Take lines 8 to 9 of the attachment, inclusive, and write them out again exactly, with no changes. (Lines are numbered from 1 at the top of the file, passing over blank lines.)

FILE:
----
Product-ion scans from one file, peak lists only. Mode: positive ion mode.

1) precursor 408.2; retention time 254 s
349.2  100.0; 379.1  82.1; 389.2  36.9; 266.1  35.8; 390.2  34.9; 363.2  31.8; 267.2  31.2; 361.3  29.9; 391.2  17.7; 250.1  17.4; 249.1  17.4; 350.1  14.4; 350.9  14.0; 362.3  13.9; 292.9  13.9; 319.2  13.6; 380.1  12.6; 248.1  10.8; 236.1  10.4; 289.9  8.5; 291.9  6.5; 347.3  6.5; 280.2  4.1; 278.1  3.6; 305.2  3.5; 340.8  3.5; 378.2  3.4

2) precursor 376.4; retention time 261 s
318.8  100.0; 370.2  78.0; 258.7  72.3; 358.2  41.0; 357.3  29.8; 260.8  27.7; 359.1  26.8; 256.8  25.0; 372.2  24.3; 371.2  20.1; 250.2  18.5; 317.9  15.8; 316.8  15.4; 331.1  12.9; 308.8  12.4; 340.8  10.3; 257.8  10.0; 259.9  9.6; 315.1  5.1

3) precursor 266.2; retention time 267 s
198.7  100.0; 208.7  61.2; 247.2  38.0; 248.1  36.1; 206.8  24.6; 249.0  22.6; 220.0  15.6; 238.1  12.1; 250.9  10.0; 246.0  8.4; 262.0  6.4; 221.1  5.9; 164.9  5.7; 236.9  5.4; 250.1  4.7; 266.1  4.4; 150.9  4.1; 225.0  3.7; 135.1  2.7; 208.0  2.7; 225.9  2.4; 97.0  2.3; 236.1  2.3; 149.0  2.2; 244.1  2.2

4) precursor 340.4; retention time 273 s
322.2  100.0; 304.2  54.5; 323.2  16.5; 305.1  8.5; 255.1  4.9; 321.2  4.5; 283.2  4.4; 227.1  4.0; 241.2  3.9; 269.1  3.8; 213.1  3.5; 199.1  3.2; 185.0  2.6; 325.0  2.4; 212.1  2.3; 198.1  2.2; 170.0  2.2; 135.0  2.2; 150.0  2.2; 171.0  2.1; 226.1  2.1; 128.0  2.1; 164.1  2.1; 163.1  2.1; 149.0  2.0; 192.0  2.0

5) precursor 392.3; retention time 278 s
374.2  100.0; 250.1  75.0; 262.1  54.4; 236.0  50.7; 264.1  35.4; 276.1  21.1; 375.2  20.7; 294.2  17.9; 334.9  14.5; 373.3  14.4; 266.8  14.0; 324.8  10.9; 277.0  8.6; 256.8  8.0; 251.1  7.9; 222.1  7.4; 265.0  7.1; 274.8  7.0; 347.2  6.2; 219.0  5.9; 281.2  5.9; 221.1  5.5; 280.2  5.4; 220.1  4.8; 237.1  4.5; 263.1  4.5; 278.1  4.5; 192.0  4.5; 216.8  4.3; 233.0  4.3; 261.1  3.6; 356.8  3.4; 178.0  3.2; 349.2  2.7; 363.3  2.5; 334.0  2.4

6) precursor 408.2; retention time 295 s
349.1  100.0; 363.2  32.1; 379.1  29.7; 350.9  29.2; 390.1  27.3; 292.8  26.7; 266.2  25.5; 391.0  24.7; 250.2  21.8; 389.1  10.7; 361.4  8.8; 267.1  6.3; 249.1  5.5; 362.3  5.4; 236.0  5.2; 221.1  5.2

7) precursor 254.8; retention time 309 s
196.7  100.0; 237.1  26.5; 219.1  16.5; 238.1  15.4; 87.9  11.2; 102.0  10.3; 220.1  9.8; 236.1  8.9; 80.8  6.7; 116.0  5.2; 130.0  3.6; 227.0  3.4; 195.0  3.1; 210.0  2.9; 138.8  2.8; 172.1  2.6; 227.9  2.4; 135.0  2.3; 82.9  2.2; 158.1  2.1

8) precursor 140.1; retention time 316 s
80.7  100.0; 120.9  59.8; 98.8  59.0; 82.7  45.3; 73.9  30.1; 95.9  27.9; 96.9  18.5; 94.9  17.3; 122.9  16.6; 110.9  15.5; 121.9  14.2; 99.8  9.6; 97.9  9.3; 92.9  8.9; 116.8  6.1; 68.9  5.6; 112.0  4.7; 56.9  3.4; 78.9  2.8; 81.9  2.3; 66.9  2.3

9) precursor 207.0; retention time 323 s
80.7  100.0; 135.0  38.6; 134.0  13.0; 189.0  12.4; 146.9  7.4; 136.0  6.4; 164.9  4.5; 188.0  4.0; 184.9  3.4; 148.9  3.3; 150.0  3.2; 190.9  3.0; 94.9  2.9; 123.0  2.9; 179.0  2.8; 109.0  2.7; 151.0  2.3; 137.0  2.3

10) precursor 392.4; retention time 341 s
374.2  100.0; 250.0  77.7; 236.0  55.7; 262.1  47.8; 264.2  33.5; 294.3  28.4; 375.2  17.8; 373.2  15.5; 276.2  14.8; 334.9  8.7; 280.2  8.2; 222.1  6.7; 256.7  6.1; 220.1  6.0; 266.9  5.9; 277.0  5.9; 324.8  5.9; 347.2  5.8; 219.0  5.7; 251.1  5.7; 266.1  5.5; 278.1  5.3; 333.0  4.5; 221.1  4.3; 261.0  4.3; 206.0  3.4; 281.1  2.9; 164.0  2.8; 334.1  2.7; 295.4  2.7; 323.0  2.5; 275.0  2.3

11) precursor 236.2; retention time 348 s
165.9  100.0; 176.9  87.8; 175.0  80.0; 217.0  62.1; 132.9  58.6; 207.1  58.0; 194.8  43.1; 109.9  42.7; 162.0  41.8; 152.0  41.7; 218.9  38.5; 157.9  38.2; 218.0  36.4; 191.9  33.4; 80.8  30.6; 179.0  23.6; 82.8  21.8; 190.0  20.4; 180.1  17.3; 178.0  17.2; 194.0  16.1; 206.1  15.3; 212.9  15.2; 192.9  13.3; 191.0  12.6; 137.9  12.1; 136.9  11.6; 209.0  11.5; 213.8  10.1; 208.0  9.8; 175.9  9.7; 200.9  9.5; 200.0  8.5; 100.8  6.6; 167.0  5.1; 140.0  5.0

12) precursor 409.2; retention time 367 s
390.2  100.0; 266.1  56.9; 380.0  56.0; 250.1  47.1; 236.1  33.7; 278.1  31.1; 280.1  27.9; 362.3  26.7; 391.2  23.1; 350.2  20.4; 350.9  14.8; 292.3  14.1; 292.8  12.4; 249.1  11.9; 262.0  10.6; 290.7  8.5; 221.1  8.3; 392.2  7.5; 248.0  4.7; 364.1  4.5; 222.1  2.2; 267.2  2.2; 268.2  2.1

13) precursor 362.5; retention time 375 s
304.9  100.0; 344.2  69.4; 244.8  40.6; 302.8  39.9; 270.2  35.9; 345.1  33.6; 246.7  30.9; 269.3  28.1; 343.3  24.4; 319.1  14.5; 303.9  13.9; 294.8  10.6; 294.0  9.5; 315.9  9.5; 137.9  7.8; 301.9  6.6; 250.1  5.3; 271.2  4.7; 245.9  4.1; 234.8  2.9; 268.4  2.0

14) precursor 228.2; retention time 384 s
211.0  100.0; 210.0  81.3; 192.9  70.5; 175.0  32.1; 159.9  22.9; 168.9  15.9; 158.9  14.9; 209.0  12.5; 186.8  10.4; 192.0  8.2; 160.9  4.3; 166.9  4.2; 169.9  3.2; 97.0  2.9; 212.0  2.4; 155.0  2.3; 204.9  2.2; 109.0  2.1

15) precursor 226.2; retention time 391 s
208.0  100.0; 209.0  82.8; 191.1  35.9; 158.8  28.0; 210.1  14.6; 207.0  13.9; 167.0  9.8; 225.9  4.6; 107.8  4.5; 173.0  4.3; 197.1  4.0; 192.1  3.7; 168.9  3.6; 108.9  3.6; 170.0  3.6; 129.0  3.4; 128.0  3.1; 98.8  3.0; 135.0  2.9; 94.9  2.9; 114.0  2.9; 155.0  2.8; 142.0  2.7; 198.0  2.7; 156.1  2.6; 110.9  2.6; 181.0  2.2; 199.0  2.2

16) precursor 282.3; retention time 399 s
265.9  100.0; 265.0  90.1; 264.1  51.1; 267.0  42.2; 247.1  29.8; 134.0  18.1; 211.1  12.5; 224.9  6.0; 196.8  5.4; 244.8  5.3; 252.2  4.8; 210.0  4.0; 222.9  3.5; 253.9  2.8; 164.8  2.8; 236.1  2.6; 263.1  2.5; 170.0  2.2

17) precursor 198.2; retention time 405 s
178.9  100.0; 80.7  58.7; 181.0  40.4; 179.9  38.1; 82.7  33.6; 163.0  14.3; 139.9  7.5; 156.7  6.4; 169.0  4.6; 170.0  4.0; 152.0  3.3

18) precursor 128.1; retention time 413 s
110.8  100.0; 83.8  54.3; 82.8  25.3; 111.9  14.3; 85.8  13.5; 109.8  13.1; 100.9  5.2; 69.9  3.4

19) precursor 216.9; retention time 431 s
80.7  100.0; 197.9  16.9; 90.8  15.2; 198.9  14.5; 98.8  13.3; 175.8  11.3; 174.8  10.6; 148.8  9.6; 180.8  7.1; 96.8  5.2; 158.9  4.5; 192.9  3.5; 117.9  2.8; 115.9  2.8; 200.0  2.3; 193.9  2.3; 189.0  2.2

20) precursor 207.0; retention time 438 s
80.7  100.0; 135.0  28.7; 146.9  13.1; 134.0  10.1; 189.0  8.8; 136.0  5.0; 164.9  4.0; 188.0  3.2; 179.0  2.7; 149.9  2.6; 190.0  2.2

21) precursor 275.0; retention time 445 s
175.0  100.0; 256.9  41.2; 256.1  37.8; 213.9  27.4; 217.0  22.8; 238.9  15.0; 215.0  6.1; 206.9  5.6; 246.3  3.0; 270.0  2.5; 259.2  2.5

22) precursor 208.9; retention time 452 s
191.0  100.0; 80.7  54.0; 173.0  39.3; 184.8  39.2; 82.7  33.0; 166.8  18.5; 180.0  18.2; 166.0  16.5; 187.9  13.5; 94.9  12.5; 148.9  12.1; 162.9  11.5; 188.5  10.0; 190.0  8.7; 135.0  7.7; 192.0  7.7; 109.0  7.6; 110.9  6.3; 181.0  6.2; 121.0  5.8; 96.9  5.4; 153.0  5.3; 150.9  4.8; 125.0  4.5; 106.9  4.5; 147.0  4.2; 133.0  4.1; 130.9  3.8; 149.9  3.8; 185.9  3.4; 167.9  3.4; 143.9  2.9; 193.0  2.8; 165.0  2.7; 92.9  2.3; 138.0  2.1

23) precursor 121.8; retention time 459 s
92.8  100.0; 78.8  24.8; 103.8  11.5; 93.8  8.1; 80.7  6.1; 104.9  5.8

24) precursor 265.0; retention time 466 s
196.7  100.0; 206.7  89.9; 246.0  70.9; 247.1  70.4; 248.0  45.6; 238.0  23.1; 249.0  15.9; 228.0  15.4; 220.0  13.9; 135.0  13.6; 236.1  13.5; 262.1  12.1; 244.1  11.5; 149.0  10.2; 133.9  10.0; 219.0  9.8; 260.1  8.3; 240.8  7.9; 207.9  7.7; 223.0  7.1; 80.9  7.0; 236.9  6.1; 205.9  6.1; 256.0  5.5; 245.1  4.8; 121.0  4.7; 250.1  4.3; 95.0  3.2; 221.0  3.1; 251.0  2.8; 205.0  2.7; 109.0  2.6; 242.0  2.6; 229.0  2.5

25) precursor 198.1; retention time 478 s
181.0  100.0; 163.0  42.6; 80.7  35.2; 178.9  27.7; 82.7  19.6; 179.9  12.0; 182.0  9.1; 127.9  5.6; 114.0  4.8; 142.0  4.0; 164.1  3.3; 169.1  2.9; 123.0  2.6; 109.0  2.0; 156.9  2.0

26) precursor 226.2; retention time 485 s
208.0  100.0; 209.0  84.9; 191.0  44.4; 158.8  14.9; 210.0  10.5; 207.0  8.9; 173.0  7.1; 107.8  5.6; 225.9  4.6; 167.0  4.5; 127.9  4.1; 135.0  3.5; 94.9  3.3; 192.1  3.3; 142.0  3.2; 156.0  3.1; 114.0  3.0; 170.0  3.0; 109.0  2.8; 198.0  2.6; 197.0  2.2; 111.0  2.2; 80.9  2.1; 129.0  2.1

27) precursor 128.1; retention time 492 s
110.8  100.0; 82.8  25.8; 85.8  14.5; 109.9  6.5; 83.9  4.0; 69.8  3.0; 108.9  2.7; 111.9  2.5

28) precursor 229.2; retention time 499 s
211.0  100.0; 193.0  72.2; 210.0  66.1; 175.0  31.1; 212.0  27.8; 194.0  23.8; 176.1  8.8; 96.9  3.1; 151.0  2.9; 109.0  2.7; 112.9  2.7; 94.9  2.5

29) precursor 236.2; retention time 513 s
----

4) precursor 340.4; retention time 273 s
322.2  100.0; 304.2  54.5; 323.2  16.5; 305.1  8.5; 255.1  4.9; 321.2  4.5; 283.2  4.4; 227.1  4.0; 241.2  3.9; 269.1  3.8; 213.1  3.5; 199.1  3.2; 185.0  2.6; 325.0  2.4; 212.1  2.3; 198.1  2.2; 170.0  2.2; 135.0  2.2; 150.0  2.2; 171.0  2.1; 226.1  2.1; 128.0  2.1; 164.1  2.1; 163.1  2.1; 149.0  2.0; 192.0  2.0